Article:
Unexpectedly seeing a much-loved friend who’s wandered out of my life, while I’m out and about, brings back welcome memories.

The poem, “The Luxury to apprehend”, by Emily Dickinson, teaches me more about this kind of encounter.

And it expands my thinking, and the feelings that go with thoughts, of family and friends lost in death, or because of geographic changes.

The Luxury to apprehend

The Luxury ‘twould be

To look at thee a single time

An Epicure of me

In whatsoever presence makes

Till for a further food

I scarcely recollect to starve

So first am I supplied.


The Luxury to meditate

The Luxury it was

To banquet on thy Countenance

A sumptuousness supplies

To plainer Days whose Table, far

As Certainty can see

Is laden with a single Crumb —

The Consciousness of thee —

This is a complex poem that can be discussed for a long time if you enjoy that sort of thing. Anyone grieving after a death; or, who misses someone whose path has taken them elsewhere, is described here. This particular poem is among those I count as old friends.  Reading it brings back a memory I cherish of the early days of a friendship with Margaret Freeman, who introduced the poem’s marvels and helped me to understand it, several years ago.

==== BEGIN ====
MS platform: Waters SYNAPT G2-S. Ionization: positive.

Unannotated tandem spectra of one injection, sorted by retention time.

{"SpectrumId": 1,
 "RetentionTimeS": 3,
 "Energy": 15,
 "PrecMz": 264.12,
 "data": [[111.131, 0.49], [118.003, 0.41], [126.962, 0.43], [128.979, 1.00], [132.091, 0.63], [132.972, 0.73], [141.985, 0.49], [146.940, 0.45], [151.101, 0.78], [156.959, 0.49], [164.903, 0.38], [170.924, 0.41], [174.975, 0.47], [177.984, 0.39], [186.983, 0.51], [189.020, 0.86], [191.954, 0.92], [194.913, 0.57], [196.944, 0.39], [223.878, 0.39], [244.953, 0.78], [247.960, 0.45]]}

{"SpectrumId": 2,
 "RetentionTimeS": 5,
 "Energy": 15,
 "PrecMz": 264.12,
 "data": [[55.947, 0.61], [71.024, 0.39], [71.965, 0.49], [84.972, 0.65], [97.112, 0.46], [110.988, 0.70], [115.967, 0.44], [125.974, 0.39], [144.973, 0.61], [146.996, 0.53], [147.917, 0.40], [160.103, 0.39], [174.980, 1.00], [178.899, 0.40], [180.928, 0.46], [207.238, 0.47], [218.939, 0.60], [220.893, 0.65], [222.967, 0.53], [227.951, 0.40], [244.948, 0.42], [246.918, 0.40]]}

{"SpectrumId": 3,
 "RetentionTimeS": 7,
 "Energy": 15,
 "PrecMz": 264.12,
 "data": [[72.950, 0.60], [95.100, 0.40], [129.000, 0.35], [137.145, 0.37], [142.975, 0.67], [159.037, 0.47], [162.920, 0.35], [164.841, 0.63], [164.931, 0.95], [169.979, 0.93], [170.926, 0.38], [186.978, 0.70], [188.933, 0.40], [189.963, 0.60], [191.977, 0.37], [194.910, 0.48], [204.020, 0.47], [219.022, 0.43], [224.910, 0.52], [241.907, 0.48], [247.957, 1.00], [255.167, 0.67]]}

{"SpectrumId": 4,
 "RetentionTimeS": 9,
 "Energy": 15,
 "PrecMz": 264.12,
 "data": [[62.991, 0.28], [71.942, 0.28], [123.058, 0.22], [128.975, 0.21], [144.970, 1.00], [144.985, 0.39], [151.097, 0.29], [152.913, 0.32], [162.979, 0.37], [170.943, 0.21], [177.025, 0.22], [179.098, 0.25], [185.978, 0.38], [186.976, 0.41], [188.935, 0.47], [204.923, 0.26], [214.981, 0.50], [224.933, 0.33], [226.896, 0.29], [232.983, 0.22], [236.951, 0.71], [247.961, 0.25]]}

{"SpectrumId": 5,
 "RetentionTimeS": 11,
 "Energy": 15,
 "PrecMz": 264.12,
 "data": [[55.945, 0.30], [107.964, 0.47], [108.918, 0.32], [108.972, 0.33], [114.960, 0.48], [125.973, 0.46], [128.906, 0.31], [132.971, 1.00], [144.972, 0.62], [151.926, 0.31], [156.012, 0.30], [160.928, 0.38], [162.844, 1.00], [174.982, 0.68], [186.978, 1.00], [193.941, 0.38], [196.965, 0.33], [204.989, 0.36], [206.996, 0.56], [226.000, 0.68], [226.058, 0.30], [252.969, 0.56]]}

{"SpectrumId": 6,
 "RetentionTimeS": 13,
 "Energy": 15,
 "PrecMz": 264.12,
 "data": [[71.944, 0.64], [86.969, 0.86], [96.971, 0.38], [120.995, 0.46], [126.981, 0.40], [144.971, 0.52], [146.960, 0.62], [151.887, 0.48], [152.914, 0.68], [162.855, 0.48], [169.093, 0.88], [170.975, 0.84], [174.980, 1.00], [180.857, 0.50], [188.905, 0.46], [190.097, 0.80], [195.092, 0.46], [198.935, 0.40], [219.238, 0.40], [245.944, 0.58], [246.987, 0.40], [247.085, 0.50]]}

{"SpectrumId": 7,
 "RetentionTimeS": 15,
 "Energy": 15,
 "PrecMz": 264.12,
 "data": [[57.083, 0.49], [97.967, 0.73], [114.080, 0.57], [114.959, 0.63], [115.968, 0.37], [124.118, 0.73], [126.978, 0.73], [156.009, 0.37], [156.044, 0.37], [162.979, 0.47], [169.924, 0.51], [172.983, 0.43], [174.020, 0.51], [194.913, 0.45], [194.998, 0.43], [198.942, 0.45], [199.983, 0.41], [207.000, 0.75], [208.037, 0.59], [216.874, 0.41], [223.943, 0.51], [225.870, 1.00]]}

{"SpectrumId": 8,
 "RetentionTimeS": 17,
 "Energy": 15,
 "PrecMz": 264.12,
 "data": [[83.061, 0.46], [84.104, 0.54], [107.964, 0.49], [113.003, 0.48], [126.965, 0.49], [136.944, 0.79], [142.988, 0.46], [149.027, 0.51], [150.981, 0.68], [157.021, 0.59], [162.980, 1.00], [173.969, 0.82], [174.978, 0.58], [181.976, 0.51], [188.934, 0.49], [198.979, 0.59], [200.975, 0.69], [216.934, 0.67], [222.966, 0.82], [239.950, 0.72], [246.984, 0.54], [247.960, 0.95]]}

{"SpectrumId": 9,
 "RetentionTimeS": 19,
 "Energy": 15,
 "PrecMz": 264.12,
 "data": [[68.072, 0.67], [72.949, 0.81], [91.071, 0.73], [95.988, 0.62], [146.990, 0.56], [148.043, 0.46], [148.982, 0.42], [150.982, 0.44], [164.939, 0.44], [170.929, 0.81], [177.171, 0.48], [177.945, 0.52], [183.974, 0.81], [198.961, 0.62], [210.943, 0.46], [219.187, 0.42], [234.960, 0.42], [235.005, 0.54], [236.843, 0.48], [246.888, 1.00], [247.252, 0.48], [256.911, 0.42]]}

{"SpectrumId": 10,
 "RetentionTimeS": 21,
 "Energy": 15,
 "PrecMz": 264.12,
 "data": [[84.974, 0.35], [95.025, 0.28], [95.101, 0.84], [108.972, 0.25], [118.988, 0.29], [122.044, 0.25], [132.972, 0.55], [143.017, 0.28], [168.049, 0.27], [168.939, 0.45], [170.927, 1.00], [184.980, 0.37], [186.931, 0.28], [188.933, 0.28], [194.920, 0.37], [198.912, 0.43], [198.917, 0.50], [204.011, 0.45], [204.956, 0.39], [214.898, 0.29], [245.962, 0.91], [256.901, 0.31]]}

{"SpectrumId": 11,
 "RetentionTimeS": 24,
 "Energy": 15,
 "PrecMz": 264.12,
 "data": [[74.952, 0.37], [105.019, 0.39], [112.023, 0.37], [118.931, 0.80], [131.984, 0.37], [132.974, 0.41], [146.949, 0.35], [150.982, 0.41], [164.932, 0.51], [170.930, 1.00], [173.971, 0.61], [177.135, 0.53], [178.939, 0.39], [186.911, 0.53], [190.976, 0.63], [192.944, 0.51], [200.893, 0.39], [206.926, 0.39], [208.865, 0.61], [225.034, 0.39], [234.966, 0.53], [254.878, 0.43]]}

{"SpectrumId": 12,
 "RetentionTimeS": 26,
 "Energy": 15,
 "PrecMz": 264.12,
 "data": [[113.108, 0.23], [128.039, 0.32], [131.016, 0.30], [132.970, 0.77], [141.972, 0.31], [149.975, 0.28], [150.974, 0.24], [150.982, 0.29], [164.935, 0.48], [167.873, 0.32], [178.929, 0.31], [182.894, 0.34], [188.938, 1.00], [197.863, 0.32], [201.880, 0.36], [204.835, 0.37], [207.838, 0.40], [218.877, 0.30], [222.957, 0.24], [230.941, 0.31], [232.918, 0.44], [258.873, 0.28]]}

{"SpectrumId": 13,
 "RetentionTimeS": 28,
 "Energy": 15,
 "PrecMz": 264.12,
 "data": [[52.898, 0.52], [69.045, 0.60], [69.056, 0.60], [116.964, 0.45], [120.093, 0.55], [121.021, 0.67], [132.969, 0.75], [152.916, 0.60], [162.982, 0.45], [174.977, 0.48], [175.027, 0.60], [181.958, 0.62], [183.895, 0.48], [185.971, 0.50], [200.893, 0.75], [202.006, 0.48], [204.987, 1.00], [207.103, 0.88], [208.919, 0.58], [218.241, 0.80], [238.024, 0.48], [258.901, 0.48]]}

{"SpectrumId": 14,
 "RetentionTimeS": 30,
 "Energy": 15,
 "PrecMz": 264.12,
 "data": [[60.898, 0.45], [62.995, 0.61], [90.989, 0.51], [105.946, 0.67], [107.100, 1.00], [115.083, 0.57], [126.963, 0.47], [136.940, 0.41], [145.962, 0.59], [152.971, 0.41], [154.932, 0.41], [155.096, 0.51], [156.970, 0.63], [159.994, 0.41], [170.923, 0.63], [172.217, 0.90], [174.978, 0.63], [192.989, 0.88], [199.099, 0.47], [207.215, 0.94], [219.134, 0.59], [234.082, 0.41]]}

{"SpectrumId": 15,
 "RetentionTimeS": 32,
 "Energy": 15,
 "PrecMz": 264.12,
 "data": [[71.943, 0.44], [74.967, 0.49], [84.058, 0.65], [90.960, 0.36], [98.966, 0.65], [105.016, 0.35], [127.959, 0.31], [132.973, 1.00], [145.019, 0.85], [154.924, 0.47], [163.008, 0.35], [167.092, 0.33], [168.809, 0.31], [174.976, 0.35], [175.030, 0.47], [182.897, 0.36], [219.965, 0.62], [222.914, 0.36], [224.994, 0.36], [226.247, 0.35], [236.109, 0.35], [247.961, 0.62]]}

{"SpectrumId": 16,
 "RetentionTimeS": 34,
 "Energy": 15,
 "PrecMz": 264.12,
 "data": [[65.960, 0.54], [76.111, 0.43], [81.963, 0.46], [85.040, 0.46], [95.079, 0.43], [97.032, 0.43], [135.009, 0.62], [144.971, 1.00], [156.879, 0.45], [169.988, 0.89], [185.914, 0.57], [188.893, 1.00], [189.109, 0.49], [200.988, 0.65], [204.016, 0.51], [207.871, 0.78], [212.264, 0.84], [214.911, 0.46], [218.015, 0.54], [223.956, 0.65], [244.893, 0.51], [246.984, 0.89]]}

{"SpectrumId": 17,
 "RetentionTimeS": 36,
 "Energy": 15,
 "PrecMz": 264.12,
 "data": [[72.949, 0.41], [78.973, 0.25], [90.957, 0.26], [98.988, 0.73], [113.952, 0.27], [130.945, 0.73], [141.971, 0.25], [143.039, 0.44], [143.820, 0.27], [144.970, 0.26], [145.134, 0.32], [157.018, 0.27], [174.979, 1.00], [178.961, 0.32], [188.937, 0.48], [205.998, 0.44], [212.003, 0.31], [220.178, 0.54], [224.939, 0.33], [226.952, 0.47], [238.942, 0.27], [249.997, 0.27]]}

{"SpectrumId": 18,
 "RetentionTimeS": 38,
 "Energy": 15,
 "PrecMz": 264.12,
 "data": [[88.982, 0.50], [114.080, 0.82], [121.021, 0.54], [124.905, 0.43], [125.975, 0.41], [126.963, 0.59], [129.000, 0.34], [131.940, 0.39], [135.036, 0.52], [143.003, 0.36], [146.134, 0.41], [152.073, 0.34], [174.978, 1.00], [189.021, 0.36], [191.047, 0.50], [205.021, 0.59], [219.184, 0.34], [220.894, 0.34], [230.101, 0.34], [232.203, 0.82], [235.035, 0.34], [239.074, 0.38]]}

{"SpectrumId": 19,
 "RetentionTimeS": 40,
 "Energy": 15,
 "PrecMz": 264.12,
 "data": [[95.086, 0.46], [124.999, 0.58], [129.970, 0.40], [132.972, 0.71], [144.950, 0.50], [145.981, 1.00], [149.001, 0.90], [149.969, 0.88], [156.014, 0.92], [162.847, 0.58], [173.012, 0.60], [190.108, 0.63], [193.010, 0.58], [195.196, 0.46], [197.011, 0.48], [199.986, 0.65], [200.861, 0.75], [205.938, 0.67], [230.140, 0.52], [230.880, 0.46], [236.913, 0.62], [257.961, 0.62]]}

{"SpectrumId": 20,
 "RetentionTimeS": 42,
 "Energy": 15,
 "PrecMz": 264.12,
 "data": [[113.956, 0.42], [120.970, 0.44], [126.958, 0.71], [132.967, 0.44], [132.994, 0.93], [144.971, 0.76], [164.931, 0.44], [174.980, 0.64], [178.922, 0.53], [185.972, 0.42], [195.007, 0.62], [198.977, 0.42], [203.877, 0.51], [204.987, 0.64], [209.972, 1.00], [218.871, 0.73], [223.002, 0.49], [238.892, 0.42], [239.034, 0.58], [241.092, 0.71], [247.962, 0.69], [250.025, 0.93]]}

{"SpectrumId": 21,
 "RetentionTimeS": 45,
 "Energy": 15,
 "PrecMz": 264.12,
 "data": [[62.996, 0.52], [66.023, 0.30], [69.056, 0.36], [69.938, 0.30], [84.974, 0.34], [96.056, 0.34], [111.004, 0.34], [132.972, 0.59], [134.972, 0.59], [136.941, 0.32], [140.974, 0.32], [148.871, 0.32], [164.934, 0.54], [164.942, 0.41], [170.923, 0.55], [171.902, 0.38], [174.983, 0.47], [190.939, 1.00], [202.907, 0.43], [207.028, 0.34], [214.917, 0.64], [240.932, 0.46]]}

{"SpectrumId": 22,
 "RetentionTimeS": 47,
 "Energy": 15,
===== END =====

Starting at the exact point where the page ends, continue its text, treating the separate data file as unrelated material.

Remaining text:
The moment I attributed the word “luxury” to the thoughts I have (“The Luxury ‘twould be/To look at thee a single time”) for my deceased daughter, I was strongly attracted to the riddle.

The poem suggests what every bereaved parent knows: Now that I’ve known one so cherished, I am more discerning about (and, eventually more interested in) other kinds of people. The dead child has made “An Epicure of me”.  

Whatever is happening, “in whatsoever presence makes” in my life, ultimately, “I scarcely recollect to starve” for anything more, because now that she has been in my life it is a new “Luxury to Meditate…To banquet on thy Countenance”.  True, compared with the living person, memory is a “…single Crumb —”.  Still, the “banquet” of having had her in my life is “a sumptuousness (that) supplies/To (these) plainer days”.

Digest A Poem A Day — Accept What Comes Your Way